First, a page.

Photo Licensing: Do Not Give Away Your Work

 In Business & Marketing, Education

Dear fellow photographers,

It has come to my attention that some privately owned cosmetics companies are collecting images from their creators and asking to sign questionable papers that allow these companies to do anything they want with the intellectual property of the signees.

Here’s an example of the language that a Company X is using:

“I, insert your name, hereby consent that the photographs and/or motion picture I created may be used by Company X, its assignees or successors, in whatever way they desire, including television and electronic media.

Furthermore, I hereby consent that such photographs, films (other types of intellectual property), are the property of Company X and they shall have the right to duplicate, reproduce, alter and make other uses of such Materials as they may desire, free and clear of any claim whatsoever on my part”. 

Such companies may offer you a very small compensation, that is nowhere near the actual licensing costs for such uses, in exchange for your signature.

Before you agree to sign a consent like this, I want you to understand a couple of things:

  1. Photo licensing for the mentioned purposes is expensive, and by asking you to sign such a consent for a couple of hundred dollars, the company is taking advantage of you. Remember, it is your images and videos that help businesses sell their products and make big profits. If you are approached by anyone who wants this type of use of your work, make sure to speak to a professional who understands how licensing works, and what types of charges apply for different types of usage. I personally have an agent, but I know that even he sometimes consults with his colleagues to make sure we quote the correct numbers to my clients.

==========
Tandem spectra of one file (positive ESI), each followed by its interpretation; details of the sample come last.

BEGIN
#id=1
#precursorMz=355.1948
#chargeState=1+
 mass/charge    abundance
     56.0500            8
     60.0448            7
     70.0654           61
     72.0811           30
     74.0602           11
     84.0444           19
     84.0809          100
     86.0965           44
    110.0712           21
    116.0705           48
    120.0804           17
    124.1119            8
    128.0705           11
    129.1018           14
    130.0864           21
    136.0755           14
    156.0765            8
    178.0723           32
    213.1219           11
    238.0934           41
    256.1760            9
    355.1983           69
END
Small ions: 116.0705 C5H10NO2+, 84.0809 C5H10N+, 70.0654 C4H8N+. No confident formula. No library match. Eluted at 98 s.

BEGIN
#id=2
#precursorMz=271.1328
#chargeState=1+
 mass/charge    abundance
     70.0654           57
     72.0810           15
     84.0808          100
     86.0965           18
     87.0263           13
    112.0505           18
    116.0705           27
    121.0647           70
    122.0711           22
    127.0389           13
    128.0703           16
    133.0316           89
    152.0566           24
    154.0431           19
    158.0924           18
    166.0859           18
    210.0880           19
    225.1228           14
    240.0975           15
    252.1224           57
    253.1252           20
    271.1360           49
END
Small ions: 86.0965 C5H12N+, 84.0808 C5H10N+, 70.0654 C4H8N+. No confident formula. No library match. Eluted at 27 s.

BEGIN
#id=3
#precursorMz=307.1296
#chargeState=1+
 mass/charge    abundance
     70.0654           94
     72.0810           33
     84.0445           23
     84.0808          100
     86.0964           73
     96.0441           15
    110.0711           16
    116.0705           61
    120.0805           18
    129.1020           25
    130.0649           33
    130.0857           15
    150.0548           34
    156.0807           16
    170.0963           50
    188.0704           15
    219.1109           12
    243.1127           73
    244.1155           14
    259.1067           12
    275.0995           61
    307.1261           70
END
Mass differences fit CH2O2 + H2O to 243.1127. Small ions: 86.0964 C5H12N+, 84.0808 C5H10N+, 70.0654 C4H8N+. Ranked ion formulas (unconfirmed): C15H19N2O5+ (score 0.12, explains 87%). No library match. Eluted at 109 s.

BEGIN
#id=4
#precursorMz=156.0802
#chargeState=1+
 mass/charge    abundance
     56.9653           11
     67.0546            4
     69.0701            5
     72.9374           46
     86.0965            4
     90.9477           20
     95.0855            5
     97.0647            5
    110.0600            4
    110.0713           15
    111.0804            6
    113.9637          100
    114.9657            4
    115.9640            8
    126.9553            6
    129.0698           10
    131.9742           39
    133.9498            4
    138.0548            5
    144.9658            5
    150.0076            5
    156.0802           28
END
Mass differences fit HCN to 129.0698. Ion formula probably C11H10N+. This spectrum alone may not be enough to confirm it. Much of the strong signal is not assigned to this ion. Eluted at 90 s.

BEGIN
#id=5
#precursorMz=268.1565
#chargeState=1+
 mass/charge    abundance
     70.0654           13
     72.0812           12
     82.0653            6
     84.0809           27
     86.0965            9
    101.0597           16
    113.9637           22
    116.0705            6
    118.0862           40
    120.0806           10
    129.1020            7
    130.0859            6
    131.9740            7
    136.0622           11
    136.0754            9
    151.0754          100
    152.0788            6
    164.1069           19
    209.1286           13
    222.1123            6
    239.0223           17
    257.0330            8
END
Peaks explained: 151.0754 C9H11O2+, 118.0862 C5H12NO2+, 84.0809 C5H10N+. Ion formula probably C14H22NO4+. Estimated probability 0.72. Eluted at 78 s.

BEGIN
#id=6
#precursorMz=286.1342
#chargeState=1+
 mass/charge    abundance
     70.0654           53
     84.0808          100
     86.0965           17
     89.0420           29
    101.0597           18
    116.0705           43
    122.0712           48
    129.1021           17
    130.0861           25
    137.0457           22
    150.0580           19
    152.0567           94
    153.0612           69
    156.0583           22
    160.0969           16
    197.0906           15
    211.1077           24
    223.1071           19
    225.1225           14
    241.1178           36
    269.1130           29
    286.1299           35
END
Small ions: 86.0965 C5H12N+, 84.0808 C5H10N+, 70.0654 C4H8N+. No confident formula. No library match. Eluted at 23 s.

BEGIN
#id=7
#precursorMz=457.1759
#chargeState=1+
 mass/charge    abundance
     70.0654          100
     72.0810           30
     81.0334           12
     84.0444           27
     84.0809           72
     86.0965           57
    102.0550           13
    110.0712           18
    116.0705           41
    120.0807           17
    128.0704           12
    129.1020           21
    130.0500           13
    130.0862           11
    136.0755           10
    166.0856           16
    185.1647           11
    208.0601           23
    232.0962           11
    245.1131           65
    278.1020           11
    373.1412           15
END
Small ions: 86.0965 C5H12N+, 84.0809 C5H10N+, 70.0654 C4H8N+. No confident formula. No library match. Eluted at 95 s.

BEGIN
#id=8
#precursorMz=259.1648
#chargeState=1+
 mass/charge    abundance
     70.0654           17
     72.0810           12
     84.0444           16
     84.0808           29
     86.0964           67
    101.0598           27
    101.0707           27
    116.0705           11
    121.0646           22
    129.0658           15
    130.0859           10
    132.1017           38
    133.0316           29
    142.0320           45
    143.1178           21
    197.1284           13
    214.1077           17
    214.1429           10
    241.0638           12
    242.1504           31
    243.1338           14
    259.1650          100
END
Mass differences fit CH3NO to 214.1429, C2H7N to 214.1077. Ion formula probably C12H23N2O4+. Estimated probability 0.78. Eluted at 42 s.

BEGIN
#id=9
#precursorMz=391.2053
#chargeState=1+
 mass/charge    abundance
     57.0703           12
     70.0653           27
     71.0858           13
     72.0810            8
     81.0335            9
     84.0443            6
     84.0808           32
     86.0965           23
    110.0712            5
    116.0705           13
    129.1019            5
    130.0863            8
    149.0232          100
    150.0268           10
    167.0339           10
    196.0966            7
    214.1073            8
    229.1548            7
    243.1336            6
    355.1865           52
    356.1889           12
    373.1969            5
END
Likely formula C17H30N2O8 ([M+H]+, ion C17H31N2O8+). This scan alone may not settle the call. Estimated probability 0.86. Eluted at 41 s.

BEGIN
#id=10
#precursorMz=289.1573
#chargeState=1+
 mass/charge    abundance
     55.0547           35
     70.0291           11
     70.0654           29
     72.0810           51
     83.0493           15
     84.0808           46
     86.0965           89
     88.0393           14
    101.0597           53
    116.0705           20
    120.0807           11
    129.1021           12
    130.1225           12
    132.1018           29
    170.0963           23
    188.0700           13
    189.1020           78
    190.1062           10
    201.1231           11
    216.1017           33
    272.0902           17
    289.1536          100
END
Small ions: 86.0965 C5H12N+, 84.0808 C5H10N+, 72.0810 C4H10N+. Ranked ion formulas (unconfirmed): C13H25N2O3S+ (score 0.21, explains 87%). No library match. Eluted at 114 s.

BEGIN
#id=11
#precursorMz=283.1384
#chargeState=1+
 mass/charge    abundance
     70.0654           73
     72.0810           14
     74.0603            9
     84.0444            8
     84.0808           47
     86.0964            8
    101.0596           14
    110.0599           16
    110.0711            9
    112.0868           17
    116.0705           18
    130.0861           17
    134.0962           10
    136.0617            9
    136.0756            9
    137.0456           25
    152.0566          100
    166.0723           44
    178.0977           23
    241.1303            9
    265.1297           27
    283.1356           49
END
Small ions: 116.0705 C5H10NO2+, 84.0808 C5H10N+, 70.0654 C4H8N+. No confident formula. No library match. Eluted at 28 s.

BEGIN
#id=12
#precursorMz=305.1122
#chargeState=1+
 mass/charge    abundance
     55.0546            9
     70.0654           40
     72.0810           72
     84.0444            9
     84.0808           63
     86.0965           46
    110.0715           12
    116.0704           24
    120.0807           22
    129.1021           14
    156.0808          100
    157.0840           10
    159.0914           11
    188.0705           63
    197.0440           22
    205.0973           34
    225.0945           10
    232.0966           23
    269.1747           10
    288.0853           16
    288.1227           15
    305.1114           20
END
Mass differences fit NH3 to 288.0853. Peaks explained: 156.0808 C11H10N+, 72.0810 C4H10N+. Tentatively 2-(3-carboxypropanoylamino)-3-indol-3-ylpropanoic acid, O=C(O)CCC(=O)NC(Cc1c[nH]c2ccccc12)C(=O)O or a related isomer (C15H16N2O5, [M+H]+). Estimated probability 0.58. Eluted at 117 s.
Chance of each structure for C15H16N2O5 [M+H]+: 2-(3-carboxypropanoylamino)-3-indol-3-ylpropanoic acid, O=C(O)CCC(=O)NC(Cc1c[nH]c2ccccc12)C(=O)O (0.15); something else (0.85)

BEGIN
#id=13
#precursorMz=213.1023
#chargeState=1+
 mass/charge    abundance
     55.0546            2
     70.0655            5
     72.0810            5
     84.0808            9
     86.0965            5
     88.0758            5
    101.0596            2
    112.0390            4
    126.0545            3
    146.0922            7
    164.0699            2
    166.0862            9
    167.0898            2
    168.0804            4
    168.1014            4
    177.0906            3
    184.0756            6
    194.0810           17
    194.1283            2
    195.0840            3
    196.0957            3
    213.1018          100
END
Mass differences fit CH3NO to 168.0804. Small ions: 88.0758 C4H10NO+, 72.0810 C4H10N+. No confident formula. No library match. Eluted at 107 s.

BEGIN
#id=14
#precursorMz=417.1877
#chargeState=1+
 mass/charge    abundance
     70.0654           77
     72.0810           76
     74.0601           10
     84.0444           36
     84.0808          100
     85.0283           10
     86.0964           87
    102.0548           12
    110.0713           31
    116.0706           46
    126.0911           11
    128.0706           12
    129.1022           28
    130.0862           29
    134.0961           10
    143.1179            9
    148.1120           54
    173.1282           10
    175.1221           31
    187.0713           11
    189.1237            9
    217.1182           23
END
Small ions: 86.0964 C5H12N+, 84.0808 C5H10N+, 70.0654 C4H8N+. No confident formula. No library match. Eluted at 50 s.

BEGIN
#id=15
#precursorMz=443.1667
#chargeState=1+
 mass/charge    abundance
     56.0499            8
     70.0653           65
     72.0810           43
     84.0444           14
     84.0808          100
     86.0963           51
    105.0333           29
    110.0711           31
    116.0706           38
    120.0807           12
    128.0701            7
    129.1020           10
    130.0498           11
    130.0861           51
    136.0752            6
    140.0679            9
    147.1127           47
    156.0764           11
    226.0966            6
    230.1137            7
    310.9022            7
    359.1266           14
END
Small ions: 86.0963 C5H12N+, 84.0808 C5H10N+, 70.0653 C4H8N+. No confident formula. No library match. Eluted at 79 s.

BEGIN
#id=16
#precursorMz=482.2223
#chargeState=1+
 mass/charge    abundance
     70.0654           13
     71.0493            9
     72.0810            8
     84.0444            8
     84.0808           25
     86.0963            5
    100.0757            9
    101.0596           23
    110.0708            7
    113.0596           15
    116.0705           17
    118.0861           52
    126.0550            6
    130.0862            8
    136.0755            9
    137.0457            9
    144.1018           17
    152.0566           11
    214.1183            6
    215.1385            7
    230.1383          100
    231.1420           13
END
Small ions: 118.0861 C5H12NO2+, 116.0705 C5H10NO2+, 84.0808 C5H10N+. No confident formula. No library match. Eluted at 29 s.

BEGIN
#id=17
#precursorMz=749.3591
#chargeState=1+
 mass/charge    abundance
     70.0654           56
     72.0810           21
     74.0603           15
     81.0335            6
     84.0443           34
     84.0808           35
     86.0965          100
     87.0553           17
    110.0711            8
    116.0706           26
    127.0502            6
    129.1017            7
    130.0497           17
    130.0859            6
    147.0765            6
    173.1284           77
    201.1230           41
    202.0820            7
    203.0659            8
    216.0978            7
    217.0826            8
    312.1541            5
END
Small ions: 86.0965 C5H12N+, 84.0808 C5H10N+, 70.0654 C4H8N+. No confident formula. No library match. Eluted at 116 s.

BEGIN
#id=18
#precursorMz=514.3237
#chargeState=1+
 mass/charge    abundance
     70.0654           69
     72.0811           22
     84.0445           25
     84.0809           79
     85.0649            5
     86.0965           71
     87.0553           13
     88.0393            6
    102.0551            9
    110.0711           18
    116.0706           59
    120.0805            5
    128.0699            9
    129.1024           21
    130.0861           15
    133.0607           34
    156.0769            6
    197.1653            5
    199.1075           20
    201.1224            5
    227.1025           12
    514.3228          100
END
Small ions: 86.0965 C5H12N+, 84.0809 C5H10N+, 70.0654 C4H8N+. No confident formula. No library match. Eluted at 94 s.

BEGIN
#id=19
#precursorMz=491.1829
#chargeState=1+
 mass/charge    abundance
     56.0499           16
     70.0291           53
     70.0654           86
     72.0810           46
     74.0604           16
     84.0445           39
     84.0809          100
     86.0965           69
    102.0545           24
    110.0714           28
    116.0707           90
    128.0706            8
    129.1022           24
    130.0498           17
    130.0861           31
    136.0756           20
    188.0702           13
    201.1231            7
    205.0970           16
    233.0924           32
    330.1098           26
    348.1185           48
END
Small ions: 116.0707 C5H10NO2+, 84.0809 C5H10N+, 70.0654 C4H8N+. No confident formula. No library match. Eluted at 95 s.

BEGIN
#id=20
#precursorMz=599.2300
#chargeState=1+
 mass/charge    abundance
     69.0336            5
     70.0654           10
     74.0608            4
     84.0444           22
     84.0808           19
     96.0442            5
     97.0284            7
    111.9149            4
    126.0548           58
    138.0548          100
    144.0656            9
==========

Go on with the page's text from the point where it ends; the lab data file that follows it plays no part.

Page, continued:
2. If you are a professional photographer in the beginning of your career, or a hobbyist who plans to become a full-time pro, think of the financial health of the industry you are about to become a part of. Think of what happens when businesses get used to getting professional images and videos for a fraction of their true cost. Do not set yourself and your colleagues up for a future struggle, the industry is over-saturated as is – everyone has a decent digital camera and the competition for work is off the charts. Do not give away your work for peanuts.

I have been truly fortunate to work with the companies who value the artists they hire and they would never ask for all of these rights without offering a fair compensation.

Please be careful when agreeing to something like what is mentioned in the written consent above. I know you might be excited that a real business wants to use your work, but don’t sell yourself short – if they want your work, they will come up with funds to license it. And if they do, make sure to include the term of use – 1, 2 or 3 years depending on the compensation amount.


Here’s an excerpt from a solid article by Jeff Guyer on DIY Photography blog:

“Simply put, a license is a contract in which the photographer grants specific rights to the client who wants to use the image. The client can only use the image within the scope of the agreement. That’s it. Don’t be fooled, though, by the simplicity of the idea. Keeping in mind that simple concepts can still be complicated minefields will help you make sure that you have all your bases covered. If licensing your images is still a new aspect of your business, be sure to talk to people who’ve been where you are. Benefit from their experience and expertise. Do your homework.”

Make sure to read the full article: PHOTO LICENSING: A LOOK AT THE BASICS (+ SAMPLE LICENSE).


Featured image:

Jewelry editorial for Harper’s BAZAAR Kazakhstan @harpers_bazaarkz
Model: Mamé Adjei @mameadjei4 
MUA: Vlada Haggerty @vladamua 
Hair: Anastasia Terebova @thebraidsfactory 
Nails: @ktstyle.nails 
Jewelry: RL Jewel @rljewel 
Photography & post by Julia Kuzmenko McKim @juliakuzmenko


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  • Sophie Richards

    What can you advice to photographers who feel pressured to sign these documents? Would there be a helpline or a free legal advice that they can turn to?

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